[quote]November 23, 2011 at 6:57am ·
My folks have a place on Beaver Lake. The house sits on a hill that leads to the lake and a boat dock. I sit on the back deck and watch hummingbirds fight over a feeder, a family of deer make their way slowly through the trees - leaves crunching under-hoof. Vultures and hawks and even eagles cruise low over the water, coast in the thermals and perch in the bare limbs of the fall trees, exuding an arrogance and sense of place. Sometimes a sad sack pack of dogs, mutts that aren’t wild but sort of wish they were and like to pretend, will mingle and linger. Their leader, a part husky whose name is Max and lives down the street, literally barks orders to his smaller, homlier cohorts, who trudge around like petulant teenagers, unhappy with their lot in leaders but resigned to their collective fate. It is, to use a fancy and snooty sounding word, a tableau.
But a tableau is static and this is not. It moves continuously. The images and the feelings they evoke are fleeting in time, each moment so infinitesimally small they don’t have a beginning or an end. They exist on a continuum, impossible to nail down or to experience out of the moment. This is why we take pictures of these things or why I write about them.
But the pictures and the writing are weak and ultimately unsuccessful attempts to etch in permanence things that truly exist only in the moment and that disappear like smoke when we reach out to grasp them, to hold them, to own them.
Victories in sport, championships, have a permanence that most of life lacks. In some ways I think this is why we want them, because they are things that cannot be taken away. They can be grasped and held and cuddled in slightly inappropriate ways. They last forever, or at least we imagine they do.
But championships are rare and elusive and even those we have won lose some of their tingle over time and clinging to victories long past is not only unseemly it is ultimately unsatisfying. It is covetous by its very nature and its joys and perfections are blurred and smudged by later losses and failures.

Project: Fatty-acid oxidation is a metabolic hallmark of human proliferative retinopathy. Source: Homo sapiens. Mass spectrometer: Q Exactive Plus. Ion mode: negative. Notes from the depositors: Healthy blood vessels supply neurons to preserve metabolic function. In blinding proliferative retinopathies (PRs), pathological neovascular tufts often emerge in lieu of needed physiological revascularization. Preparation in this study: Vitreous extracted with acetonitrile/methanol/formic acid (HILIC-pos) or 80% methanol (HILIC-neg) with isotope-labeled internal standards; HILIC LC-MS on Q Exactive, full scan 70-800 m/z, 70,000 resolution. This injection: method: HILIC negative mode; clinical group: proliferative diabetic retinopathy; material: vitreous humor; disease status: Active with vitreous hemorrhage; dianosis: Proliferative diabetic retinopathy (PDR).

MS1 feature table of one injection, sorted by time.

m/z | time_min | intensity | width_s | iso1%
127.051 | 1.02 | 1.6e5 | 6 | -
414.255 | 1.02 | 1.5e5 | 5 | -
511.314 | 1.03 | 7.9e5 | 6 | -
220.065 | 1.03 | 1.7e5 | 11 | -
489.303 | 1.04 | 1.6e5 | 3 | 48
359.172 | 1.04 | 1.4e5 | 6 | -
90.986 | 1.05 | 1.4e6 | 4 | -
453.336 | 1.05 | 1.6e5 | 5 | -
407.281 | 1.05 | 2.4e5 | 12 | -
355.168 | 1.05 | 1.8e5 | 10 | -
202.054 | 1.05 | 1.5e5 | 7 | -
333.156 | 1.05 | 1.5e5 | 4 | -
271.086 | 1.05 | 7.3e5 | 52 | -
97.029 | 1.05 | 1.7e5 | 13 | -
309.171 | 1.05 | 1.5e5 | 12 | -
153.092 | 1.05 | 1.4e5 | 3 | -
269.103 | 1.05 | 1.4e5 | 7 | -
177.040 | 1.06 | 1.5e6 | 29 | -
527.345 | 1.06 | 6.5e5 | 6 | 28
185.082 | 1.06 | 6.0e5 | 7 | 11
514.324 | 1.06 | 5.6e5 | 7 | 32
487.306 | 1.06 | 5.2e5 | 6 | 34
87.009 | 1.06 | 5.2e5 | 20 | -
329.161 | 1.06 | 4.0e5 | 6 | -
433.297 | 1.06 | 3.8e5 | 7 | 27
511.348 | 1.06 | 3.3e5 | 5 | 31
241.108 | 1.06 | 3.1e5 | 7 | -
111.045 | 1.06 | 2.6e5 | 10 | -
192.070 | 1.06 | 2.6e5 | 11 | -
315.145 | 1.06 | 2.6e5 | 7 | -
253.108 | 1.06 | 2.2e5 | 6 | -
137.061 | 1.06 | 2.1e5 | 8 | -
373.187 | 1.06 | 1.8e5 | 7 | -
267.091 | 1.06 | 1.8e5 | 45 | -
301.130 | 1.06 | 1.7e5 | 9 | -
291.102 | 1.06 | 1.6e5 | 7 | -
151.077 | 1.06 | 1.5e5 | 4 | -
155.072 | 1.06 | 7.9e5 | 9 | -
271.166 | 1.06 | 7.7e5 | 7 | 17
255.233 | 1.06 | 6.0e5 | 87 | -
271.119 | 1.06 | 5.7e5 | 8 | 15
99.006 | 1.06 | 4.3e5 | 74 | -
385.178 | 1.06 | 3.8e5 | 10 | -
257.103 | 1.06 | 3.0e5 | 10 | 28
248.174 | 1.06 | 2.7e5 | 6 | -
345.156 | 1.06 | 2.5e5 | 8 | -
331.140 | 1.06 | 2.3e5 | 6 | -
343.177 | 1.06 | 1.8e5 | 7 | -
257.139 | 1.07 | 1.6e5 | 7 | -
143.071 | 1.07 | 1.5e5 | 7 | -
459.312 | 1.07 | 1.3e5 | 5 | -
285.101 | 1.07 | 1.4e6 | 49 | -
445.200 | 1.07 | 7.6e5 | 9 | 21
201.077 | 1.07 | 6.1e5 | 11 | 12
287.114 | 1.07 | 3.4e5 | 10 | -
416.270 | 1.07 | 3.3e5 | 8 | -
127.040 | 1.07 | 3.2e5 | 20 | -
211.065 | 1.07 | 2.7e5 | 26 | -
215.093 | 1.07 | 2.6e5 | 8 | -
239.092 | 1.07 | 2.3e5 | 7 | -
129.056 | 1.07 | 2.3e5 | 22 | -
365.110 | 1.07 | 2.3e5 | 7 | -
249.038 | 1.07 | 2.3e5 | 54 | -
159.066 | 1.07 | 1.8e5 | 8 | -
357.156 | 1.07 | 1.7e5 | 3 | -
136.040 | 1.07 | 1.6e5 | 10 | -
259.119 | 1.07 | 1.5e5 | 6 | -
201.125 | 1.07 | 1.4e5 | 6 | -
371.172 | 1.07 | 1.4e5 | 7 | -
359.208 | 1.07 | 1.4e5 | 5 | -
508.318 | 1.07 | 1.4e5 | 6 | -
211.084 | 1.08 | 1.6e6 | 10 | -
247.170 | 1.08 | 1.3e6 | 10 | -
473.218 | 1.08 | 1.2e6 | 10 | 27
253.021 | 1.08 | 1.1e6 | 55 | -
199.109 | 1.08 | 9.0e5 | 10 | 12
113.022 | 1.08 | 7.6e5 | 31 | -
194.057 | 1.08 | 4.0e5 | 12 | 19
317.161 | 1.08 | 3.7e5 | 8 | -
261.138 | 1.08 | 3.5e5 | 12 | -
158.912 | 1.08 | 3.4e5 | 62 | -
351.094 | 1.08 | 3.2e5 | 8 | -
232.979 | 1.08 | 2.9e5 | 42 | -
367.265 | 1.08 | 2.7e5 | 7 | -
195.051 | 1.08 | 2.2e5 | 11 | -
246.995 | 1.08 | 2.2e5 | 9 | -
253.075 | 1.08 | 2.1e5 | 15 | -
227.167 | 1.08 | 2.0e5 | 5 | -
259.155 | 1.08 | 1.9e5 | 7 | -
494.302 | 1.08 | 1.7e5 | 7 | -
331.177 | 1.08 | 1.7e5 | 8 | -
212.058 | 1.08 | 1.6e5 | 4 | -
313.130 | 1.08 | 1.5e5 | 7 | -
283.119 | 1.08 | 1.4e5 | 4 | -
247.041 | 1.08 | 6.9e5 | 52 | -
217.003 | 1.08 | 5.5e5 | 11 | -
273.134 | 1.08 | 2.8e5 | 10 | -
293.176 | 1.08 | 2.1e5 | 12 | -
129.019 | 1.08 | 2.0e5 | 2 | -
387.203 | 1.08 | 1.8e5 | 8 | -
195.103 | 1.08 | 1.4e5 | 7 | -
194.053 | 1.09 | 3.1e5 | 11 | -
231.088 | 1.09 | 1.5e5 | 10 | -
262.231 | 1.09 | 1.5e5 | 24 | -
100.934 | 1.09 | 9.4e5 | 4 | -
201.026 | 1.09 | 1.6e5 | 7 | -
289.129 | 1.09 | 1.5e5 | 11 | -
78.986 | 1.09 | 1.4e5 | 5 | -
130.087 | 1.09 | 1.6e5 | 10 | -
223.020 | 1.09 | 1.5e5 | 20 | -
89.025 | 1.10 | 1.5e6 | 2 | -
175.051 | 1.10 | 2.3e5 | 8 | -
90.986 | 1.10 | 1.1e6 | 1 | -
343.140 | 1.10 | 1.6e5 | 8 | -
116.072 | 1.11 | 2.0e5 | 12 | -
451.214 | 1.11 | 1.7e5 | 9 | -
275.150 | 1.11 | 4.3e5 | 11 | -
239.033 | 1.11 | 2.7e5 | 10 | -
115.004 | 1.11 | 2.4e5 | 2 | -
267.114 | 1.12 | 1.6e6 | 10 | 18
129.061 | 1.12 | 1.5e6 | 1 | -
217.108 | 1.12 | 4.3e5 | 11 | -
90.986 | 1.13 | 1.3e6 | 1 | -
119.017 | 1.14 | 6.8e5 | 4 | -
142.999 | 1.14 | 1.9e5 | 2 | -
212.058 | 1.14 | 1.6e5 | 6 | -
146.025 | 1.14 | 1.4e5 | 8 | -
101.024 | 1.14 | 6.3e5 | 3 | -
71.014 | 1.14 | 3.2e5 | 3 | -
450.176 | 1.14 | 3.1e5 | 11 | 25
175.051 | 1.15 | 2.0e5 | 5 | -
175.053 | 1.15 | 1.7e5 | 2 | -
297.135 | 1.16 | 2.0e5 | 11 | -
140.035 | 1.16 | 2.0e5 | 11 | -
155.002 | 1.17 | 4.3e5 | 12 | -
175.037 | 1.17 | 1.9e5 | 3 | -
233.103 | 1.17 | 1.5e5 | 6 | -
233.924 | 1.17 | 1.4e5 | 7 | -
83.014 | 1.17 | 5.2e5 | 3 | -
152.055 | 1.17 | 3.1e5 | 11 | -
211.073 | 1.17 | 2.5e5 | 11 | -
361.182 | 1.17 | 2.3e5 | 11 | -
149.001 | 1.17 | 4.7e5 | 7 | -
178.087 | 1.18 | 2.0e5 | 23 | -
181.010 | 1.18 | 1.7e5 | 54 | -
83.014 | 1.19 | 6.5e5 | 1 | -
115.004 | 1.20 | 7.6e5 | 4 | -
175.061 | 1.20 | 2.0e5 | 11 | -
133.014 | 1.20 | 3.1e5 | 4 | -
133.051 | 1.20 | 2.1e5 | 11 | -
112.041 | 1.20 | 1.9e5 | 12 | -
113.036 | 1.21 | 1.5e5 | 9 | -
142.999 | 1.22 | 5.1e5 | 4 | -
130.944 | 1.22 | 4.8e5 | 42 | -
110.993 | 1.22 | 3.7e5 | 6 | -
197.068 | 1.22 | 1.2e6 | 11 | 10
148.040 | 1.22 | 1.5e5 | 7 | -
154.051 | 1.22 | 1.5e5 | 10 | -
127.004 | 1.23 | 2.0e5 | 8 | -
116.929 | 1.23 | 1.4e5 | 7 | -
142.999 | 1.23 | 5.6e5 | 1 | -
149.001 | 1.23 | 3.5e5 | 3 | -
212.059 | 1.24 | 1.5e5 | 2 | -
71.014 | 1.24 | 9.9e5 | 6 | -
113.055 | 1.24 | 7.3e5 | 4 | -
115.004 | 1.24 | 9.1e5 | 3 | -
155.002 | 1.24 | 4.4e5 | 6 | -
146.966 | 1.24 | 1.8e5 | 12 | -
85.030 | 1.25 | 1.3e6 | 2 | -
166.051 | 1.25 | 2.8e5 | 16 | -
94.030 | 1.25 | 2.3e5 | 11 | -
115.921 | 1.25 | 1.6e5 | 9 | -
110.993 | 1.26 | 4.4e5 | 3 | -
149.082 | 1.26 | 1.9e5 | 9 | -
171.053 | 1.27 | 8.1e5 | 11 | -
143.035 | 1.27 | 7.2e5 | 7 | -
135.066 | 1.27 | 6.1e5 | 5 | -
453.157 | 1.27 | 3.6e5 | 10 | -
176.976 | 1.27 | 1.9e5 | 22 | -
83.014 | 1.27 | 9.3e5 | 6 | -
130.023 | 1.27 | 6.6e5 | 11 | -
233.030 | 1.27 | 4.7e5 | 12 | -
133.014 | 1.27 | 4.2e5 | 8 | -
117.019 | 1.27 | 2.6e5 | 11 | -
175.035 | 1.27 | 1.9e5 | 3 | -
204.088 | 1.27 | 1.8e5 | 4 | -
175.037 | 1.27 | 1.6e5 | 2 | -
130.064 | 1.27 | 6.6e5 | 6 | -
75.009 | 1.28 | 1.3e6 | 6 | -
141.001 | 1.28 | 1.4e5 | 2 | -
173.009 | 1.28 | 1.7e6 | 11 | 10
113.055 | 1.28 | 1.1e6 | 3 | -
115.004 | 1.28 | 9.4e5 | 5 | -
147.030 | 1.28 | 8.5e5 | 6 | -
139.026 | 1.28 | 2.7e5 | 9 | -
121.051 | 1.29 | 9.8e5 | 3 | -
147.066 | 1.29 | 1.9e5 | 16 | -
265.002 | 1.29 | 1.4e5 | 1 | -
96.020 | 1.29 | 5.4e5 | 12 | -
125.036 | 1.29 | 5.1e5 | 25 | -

My point is this. Obsessing with the ENDS, with the destination, will ALWAYS end up unsatisfying. The things that satisfy us, that truly fill our gaping holes, the things that COMPLETE us, exist only for moments. They are fleeting, an ever moving tableau.
I started writing this on Sunday morning. It was a kind of response to the tone and build-up of the LSU game - so much hand wringing and speculating about possible outcomes and BCS implications, entire threads about the ways we will get hosed. Actual complaints about what some unseen and quite possibly imaginary persons MIGHT do IF we pull off an UNLIKELY win.
Now don’t get me wrong, I love the build-up. I love the trash talk and speculation. I love thinking about the ins and the outs and all the possibilities. But at some point the disconnect between the possibilities and the actual here and now becomes too great. It begins to diminish the moment, THIS MOMENT.
So anyway, that was the genesis of this column. Then I heard the news about Garrett Uekman and I stopped writing, not sure that any piece of writing about football really had any meaning in the face of that tragedy.
There is a walkway, a path, from the lakehouse to the water and I walked down it Sunday, not long after hearing the news.
Its not a long path, maybe 30 or 40 yards, but it is a wonderful place. It winds across a hillside as a means of limiting the slope. Branches and limbs, bare and leave-less, arc overhead forming a porous canopy. Stones mark the walkway on either side, they are grayish-green with patches of lichen, irregular in a way that manufactured stone can never be. Some are chipped and some worn smooth by water. Each is an individual but they form a distinct collective, unique in their way.